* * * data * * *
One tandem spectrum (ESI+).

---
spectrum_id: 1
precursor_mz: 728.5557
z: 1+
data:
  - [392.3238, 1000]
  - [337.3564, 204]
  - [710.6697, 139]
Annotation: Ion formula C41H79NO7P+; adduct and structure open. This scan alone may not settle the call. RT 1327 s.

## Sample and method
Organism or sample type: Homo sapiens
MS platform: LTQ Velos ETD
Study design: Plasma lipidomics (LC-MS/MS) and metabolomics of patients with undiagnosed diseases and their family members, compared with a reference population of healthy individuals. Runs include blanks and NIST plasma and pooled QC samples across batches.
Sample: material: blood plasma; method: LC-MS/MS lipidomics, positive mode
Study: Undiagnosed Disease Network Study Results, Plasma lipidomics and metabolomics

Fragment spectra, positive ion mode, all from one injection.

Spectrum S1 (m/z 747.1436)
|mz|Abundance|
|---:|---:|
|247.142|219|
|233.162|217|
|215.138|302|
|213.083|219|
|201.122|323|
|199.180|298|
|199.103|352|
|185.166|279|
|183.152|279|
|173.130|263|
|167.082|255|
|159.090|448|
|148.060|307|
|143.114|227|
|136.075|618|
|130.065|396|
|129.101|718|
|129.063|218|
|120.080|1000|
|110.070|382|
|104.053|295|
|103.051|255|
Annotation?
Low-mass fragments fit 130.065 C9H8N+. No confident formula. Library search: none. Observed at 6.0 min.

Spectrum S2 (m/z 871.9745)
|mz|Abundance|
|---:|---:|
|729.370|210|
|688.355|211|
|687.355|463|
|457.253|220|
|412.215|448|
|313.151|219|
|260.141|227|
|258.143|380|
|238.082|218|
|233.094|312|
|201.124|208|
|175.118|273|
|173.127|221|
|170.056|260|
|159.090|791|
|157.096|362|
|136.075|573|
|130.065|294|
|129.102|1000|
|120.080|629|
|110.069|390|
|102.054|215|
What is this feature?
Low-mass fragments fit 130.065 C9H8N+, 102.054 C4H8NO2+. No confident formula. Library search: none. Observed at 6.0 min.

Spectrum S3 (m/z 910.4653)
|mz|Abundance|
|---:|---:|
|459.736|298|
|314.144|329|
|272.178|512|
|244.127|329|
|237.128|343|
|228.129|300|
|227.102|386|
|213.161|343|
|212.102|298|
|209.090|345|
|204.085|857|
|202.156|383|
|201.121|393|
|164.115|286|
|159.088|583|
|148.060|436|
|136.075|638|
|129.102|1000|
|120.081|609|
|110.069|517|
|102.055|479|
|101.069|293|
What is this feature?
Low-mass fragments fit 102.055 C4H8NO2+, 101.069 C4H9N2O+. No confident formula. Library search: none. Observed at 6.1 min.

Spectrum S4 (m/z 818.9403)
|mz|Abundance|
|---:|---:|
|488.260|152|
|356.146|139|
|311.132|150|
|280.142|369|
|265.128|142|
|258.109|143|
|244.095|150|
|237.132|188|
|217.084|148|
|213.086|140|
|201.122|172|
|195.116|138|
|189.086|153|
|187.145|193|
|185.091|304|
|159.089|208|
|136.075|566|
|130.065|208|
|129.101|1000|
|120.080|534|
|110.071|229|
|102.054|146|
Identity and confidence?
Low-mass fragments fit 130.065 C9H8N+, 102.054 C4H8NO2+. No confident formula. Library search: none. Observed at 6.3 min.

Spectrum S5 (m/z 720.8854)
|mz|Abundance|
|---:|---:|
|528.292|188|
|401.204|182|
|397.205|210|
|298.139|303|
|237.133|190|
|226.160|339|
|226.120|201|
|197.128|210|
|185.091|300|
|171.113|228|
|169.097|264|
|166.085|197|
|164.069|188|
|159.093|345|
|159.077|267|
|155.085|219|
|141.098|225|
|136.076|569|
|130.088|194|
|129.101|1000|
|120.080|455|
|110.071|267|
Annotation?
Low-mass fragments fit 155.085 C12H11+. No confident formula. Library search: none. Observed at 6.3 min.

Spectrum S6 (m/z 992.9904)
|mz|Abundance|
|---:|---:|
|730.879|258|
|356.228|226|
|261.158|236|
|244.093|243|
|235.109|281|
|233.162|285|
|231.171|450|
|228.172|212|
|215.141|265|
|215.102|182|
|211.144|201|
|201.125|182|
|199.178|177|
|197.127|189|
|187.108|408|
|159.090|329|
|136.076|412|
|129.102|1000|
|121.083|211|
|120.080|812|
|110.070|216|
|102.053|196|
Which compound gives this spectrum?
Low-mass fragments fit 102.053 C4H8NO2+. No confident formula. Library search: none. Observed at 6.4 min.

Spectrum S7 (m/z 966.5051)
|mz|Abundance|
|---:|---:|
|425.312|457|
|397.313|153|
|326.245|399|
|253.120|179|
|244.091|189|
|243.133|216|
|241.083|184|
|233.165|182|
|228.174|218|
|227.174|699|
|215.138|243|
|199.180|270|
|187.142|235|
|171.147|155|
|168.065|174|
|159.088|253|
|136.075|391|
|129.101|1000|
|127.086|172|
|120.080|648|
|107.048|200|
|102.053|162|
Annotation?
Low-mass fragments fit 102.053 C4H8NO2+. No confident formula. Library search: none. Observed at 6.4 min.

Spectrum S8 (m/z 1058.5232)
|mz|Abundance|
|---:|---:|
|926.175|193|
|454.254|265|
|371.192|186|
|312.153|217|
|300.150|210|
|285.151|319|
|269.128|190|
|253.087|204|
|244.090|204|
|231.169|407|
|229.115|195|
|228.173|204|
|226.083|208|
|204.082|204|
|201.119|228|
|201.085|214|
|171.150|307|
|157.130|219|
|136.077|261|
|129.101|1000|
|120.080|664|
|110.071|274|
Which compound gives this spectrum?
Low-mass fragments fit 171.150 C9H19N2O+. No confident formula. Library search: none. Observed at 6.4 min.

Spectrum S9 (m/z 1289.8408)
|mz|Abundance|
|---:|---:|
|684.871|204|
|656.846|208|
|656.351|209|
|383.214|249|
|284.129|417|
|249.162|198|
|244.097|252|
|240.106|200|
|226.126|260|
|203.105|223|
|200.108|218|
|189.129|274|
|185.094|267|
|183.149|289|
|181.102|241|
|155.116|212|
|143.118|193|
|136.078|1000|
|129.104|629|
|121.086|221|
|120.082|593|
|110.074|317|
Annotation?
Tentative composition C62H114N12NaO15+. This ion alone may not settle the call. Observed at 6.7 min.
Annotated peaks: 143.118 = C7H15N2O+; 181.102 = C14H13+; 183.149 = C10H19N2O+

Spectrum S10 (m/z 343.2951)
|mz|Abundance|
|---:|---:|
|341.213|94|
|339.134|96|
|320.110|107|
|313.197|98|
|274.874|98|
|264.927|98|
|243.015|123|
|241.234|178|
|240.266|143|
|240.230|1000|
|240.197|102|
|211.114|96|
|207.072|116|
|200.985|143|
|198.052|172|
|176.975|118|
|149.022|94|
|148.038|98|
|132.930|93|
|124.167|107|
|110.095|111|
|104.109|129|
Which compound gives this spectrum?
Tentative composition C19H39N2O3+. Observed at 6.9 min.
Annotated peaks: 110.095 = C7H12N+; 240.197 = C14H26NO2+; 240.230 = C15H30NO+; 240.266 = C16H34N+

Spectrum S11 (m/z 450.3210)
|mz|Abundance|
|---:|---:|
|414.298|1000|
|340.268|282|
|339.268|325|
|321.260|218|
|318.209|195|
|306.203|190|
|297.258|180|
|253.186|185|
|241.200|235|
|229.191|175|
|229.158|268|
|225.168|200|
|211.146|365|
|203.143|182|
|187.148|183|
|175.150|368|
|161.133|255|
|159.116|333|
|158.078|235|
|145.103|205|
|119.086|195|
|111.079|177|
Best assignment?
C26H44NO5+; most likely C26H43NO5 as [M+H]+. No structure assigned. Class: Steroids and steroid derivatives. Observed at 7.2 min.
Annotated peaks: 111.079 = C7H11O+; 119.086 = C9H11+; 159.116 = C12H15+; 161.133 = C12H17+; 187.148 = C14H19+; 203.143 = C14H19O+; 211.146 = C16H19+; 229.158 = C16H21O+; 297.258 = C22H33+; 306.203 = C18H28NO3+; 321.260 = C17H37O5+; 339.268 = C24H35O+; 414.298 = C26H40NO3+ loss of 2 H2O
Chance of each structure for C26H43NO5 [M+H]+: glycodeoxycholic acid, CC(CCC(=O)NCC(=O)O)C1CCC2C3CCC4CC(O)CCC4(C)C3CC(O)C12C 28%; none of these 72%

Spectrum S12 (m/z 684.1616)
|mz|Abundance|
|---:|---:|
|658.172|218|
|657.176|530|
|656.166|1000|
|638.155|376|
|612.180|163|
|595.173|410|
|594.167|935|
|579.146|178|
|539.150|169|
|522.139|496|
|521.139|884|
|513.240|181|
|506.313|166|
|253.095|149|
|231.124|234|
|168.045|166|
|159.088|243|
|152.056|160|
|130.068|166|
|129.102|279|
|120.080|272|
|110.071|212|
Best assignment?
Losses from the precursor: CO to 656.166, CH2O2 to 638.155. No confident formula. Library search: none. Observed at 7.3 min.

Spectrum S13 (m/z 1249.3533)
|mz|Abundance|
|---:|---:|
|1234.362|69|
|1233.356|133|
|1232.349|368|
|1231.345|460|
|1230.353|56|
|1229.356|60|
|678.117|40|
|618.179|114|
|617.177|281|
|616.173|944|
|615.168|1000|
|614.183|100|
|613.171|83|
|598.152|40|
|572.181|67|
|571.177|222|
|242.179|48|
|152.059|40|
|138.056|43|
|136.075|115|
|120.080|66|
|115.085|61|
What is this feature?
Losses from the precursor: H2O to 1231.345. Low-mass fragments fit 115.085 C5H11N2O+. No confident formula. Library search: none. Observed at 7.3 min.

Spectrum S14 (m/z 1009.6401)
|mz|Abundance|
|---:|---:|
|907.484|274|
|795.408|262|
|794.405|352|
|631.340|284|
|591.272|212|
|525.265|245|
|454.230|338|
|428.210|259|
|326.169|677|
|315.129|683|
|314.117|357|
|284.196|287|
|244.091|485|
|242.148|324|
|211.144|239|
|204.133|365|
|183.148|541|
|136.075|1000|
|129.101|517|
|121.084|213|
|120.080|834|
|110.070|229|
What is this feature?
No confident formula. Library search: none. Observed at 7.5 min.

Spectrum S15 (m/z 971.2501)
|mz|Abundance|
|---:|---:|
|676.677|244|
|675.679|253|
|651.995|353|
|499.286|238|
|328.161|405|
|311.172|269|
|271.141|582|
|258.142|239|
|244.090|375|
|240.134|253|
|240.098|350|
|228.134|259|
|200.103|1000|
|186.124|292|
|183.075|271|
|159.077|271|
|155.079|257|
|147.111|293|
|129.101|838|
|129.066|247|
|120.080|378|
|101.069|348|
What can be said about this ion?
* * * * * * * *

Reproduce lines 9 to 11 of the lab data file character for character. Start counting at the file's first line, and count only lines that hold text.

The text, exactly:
  - [710.6697, 139]
Annotation: Ion formula C41H79NO7P+; adduct and structure open. This scan alone may not settle the call. RT 1327 s.

## Sample and method